Name: Elson Silva Galvão
Type: PhD thesis
Publication date: 30/08/2018

Namesort descending Role
Jane Meri Santos Advisor *

Examining board:

Namesort descending Role
Jane Meri Santos Advisor *

Summary: Epidemiological studies have shown the association of airborne particulate matter (PM) size and chemical composition with health problems affecting the cardiorespiratory and central nervous systems. Therefore, PM source identification is an important step in air quality management programs. Receptor models are frequently used for PM source apportionment studies to identify the contribution of local sources. Despite the benefits of using receptor models for air quality management, limitations such as collinearity effects in which sources have similar chemical profiles restrict their application or compromise the accurate separation of sources. For highly correlated sources, the identification of specific markers is still the best way for more accurate source apportionment. There are several works using different analytical techniques in PM chemical and physical characterization to supply information for source apportionment models. The choice among available techniques depends on: particles physical properties, sampling and measuring time, access to facilities and the costs associated to equipment acquisition, among other considerations. Despite the numerous analytical techniques described in the literature for PM characterization, laboratories are normally limited to in-house available techniques, which raises the question if a given technique is suitable for the purpose of a specific experimental work. In this work, the state of art on available technologies for PM characterization is stablished and a guide to choose the most appropriate technique(s) for a specific study is proposed. A new approach is also proposed to identify the most appropriated sources associated to the factors revealed by the Positive Matrix Factorization modelling by characterizing inorganic and organic chemical species and using pollutant roses. PM samples were collected in a coastal, urban/industrialized region in Brazil and analyzed by EDXRF, TD-GC-MS and TOC for the characterization of metals, PAHs, EC and OC. This region presents an atypical iron-rich atmosphere due to the presence of pelletizing and steelmaking industries. The proposed methodology revealed that consolidated markers for vehicular: elemental carbon (EC) and organic carbon (OC), sea salt: chloride (Cl) and sodium (Na), and industrial: iron (Fe) sources, were also associated to other sources. Cl, a typical marker of sea salt, was also attributed to industrial sintering activities. Some PMF factors showed high OC loadings, a typical marker for both vehicular exhaust and coal burning. The definition of the most appropriate source for those factors was only possible due to the assessment of the pollutant roses. Potassium (K), a usual marker of biomass burning, was predominantly associated to winds from an industrial park placed at Northeast of the sampling sites and, therefore, most likely associated to sintering emissions. Some PAHs such as naphtalene, chrysene, phenanthrene, fluorine and acenaphtylene were key markers allowing the apportionment of sources with similar inorganic chemical profiles, among them the industrial sintering, pelletizing and biomass burning. Results showed that combining both organic and inorganic chemical markers with pollutant roses for identification of the directionality of predominant sources improved the interpretation of PMF factor numbers in source apportionment studies.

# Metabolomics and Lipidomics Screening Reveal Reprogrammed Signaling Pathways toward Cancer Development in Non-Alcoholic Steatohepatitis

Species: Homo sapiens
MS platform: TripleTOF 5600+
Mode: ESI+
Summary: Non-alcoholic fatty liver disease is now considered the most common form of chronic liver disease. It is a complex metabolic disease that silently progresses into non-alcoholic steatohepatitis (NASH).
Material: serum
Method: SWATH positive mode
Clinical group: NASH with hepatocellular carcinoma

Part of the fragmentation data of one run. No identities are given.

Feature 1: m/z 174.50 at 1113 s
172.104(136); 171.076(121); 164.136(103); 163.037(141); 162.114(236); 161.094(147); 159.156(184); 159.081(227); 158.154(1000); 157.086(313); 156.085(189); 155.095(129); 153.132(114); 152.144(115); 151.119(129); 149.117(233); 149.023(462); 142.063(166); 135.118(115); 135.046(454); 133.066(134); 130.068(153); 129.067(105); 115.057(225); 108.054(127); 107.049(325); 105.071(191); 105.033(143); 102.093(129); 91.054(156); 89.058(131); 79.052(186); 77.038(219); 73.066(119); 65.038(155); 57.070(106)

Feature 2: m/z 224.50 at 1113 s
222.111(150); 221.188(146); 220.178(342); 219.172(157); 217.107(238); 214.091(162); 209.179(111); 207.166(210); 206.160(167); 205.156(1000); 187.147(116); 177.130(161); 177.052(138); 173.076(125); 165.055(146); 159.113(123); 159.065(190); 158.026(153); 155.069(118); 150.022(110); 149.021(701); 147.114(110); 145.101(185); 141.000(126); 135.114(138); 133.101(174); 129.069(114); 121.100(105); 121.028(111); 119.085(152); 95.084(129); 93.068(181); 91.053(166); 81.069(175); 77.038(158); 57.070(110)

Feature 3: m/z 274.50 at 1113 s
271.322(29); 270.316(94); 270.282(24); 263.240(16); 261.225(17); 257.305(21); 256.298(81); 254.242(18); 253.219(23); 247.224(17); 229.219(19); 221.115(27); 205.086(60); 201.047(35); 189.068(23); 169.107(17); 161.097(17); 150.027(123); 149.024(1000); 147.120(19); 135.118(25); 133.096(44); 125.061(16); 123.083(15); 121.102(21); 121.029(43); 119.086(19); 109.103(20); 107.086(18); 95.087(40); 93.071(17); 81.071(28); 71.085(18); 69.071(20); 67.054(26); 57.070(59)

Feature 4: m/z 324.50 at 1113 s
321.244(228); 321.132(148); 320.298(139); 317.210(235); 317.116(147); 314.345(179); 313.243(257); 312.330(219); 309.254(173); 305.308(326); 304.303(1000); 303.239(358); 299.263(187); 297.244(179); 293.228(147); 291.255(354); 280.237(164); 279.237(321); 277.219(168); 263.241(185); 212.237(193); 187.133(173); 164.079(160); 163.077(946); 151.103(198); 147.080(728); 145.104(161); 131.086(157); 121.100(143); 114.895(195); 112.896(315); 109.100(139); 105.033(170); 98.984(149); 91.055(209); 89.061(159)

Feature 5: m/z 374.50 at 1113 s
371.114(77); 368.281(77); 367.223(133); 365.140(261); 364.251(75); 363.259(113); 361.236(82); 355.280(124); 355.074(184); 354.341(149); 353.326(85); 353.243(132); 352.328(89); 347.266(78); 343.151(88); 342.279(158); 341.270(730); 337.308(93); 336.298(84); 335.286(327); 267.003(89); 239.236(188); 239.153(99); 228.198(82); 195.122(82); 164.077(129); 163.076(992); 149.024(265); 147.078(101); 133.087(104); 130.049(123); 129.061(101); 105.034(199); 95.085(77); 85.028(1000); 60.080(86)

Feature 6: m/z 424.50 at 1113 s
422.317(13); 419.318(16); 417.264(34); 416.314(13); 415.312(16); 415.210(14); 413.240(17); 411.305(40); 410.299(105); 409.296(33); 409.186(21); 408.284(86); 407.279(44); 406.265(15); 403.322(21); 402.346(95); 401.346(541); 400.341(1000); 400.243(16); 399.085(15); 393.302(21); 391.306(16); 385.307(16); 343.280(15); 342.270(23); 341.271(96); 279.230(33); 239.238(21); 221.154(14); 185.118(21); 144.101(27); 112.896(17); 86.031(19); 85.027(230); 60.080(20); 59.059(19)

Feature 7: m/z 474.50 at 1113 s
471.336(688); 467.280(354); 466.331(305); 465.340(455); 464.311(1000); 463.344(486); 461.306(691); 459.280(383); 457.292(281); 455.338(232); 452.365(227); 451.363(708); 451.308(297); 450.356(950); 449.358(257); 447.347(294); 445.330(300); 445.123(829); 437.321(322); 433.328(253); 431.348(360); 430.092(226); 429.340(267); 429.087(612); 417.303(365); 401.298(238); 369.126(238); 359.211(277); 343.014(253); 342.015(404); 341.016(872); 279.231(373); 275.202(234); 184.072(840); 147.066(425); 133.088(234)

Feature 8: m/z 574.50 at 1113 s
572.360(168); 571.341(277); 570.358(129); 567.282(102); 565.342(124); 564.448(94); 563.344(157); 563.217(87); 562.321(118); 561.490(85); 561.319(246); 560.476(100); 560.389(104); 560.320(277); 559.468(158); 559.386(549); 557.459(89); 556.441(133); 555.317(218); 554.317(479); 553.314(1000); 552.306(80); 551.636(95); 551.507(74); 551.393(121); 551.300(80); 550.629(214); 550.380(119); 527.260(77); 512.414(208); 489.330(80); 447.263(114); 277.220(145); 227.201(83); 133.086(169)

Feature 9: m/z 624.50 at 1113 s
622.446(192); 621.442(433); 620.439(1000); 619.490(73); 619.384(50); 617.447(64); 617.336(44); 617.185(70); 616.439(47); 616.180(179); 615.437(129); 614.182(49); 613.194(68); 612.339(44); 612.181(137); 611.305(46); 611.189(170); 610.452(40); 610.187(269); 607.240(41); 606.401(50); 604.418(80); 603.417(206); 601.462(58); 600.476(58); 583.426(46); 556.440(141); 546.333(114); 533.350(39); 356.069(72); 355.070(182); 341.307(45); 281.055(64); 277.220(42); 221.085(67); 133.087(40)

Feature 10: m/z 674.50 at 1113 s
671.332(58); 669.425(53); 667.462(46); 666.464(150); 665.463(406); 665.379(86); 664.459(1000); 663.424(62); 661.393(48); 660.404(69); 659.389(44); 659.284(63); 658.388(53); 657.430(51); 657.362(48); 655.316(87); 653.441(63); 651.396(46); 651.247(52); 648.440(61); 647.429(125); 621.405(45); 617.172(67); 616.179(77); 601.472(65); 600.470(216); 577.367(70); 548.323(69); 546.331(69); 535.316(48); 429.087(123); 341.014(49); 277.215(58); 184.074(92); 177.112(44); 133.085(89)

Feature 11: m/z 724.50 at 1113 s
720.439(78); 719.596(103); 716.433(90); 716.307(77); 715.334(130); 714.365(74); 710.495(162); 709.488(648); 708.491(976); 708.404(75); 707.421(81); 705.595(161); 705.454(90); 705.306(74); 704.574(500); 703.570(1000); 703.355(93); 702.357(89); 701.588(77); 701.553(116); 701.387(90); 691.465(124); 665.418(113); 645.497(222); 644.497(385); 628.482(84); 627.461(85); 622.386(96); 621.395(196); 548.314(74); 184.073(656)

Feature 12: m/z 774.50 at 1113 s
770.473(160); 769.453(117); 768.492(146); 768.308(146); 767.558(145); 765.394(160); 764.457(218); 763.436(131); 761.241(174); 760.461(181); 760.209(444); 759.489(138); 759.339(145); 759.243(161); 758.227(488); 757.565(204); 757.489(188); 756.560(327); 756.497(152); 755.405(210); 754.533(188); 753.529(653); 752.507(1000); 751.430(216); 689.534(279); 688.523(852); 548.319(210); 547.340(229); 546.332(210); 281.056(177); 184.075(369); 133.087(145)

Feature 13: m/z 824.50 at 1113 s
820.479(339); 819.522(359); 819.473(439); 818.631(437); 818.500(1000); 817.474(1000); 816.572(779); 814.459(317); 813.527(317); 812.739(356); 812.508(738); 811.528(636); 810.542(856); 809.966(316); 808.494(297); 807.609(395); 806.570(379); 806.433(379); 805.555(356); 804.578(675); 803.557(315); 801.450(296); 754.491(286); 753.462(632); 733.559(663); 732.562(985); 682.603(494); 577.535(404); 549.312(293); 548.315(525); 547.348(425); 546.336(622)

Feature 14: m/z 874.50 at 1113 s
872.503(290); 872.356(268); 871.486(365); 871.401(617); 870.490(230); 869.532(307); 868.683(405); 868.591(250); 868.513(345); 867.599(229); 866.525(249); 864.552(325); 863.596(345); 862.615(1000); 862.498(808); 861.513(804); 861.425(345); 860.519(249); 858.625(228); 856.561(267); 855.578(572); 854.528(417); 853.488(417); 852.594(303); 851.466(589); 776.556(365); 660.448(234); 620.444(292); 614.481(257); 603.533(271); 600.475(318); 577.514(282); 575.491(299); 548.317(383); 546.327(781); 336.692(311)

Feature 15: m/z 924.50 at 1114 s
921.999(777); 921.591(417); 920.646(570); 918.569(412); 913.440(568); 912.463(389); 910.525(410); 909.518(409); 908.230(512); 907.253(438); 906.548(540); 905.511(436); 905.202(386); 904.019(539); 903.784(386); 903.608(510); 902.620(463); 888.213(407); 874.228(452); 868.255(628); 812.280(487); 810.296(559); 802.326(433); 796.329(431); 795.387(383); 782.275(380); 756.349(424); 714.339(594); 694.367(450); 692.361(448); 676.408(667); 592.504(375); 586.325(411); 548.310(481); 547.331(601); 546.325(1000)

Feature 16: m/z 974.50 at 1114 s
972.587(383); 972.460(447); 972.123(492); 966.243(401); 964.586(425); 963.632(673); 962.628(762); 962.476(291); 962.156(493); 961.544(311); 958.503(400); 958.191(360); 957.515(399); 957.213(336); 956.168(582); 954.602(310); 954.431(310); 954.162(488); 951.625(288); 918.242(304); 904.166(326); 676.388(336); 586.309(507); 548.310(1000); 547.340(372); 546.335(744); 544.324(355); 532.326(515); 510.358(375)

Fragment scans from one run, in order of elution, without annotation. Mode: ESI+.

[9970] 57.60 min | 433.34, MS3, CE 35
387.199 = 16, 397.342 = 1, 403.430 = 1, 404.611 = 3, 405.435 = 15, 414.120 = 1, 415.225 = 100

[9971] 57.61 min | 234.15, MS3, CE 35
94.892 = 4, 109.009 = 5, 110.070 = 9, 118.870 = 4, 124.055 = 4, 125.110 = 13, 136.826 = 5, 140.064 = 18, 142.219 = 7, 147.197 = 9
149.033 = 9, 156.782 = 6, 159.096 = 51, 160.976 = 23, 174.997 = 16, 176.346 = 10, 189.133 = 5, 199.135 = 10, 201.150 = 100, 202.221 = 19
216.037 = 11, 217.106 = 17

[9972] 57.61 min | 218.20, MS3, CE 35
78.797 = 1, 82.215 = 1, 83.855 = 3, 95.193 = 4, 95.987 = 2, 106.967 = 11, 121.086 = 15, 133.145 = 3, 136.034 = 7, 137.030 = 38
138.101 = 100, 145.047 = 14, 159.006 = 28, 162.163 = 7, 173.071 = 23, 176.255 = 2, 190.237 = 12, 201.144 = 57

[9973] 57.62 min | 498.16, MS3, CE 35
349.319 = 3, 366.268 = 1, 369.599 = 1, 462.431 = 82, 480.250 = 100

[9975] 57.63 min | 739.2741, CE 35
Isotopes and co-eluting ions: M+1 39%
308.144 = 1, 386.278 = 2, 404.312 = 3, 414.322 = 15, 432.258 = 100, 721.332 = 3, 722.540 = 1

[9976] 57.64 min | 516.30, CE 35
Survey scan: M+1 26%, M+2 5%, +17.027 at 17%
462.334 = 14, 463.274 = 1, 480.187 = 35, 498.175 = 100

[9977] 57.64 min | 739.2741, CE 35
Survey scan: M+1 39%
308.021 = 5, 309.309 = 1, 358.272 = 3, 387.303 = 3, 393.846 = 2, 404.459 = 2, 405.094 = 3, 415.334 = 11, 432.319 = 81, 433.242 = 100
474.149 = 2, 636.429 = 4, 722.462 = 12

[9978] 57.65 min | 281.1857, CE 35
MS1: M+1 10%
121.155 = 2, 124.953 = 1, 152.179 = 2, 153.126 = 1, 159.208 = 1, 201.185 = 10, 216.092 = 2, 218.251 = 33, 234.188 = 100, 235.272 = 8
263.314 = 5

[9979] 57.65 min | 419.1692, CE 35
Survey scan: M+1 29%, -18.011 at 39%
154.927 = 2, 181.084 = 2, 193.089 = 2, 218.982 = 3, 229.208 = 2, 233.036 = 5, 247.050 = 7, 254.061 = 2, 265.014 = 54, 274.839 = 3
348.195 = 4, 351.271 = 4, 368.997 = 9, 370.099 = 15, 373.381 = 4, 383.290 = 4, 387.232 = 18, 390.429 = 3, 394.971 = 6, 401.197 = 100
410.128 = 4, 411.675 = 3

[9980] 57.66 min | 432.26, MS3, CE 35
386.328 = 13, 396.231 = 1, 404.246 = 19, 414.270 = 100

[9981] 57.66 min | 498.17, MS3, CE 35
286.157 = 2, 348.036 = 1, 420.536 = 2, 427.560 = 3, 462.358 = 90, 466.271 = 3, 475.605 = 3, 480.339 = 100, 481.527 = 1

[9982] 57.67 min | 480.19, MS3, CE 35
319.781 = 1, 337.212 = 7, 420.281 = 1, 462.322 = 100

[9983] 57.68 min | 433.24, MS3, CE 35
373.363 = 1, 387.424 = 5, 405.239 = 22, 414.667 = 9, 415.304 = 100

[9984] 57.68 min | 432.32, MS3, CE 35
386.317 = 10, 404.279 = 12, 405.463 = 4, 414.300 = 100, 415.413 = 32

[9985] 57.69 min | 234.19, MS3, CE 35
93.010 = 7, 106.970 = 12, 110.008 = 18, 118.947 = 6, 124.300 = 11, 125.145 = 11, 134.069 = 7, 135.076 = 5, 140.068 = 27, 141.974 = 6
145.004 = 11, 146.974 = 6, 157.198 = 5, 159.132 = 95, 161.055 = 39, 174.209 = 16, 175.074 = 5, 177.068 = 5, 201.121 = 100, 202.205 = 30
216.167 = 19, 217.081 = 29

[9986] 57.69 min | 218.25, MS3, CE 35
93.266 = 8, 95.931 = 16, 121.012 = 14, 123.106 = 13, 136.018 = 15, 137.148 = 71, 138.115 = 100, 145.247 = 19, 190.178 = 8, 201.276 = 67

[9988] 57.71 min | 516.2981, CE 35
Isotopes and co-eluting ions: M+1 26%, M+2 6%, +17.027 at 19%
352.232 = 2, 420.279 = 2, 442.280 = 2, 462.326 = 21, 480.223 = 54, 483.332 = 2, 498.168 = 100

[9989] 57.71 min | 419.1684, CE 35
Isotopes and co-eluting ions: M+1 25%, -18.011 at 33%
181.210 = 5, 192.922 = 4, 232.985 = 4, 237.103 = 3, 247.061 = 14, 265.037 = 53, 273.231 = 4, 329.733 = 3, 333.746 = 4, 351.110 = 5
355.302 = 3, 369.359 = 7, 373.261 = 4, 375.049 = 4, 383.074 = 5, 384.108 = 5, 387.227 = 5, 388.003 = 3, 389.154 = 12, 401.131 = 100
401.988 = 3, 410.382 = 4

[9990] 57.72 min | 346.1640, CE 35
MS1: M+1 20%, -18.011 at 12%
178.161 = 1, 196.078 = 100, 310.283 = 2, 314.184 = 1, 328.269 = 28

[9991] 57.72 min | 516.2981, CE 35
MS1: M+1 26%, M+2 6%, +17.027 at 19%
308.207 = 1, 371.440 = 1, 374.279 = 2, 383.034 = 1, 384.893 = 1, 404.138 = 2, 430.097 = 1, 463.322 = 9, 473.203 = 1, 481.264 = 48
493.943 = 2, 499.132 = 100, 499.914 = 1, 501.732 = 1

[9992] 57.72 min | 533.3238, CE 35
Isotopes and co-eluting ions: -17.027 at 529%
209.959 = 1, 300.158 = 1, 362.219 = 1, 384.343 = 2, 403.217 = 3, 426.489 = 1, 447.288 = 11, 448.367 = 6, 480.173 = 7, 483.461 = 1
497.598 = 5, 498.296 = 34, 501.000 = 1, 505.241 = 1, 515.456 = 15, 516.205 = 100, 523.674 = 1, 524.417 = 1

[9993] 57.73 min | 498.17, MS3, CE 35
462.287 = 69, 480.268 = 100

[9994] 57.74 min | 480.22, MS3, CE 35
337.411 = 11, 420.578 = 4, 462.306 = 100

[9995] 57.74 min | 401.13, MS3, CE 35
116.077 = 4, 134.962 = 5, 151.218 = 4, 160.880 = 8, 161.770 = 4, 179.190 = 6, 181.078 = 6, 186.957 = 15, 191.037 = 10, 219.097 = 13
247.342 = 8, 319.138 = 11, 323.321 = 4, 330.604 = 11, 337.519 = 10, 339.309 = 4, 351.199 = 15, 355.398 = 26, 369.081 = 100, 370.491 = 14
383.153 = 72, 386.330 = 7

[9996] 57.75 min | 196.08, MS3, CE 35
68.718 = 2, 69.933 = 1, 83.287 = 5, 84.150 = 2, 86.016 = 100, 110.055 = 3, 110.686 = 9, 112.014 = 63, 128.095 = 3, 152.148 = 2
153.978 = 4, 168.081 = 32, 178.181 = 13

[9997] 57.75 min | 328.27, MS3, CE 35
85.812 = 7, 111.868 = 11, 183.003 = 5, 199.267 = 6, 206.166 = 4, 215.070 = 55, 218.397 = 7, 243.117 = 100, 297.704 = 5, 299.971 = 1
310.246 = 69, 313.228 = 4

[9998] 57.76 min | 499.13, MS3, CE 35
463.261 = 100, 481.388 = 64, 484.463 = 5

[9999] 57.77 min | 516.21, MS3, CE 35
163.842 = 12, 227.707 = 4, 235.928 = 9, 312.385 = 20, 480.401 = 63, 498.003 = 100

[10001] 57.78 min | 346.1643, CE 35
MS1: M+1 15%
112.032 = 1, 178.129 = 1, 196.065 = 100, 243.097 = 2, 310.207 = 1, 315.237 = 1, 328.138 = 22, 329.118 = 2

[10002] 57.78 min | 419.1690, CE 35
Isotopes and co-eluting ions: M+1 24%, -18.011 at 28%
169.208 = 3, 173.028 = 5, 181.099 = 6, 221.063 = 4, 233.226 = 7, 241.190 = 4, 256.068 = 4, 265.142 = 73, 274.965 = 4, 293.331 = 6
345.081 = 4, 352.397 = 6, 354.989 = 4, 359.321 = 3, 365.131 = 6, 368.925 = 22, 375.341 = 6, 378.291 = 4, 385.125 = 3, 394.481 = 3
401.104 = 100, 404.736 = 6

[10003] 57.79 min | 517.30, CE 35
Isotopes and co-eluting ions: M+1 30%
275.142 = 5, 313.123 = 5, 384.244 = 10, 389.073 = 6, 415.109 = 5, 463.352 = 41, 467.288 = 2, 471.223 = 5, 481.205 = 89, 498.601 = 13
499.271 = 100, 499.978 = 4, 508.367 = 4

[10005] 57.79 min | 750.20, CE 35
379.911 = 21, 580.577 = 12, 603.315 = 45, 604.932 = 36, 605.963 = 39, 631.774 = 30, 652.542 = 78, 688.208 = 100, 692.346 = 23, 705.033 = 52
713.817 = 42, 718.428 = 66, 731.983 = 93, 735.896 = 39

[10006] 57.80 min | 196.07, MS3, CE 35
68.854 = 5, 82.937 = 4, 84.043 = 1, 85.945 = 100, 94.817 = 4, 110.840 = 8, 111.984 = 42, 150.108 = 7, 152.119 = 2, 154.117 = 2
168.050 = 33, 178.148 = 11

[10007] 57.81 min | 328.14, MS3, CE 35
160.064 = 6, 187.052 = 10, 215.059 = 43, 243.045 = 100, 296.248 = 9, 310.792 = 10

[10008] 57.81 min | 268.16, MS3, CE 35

In addition, the Resonant Synchrotron X-ray Diffraction (RSr-XRD) technique was conducted at the Laboratório Nacional de Luz Synchrotron (LNLS) in Campinas, Brazil, to analyze settleable particles (SP), total suspended particulate matter (TSP), PM10, and PM2.5 samples showing high levels of iron-based crystalline phases. In comparison to the use of chemical elemental species, the identification of the crystalline phases provided an enhanced approach to classify specific iron-based source markers. α-Fe2O3, metallic Fe, FeS2 and K2Fe2O4 are associated, respectively, to iron ore, pelletizing, and sintering; blast furnaces and steelmaking; coal deposits; and sintering emissions. The attribution of crystal rather than elemental composition in the identification of sources improved the accuracy of source apportionment studies. Compounds such as K2Fe2O4 and NH4ClO4 are specifically linked to the sintering process, mainly formed during raw materials furnace roasting. Uncommon sulfates crystals such as FeAl2(SO4)4.22H2O and (NH4)3Fe(SO4)3 present in the PM2.5 samples showed the high influence of α-Fe2O3 in the atmospheric photo-reduction of Fe into sulfates. Results also showed high influence of other sources than sea with a high Cl contribution, such as sintering and coke ovens. Therefore, we believe that the use of receptor models in tandem with source profiles defined by crystalline phases, elemental species, and organic compounds, such as the PAHs, can improve distinction of highly correlated sources.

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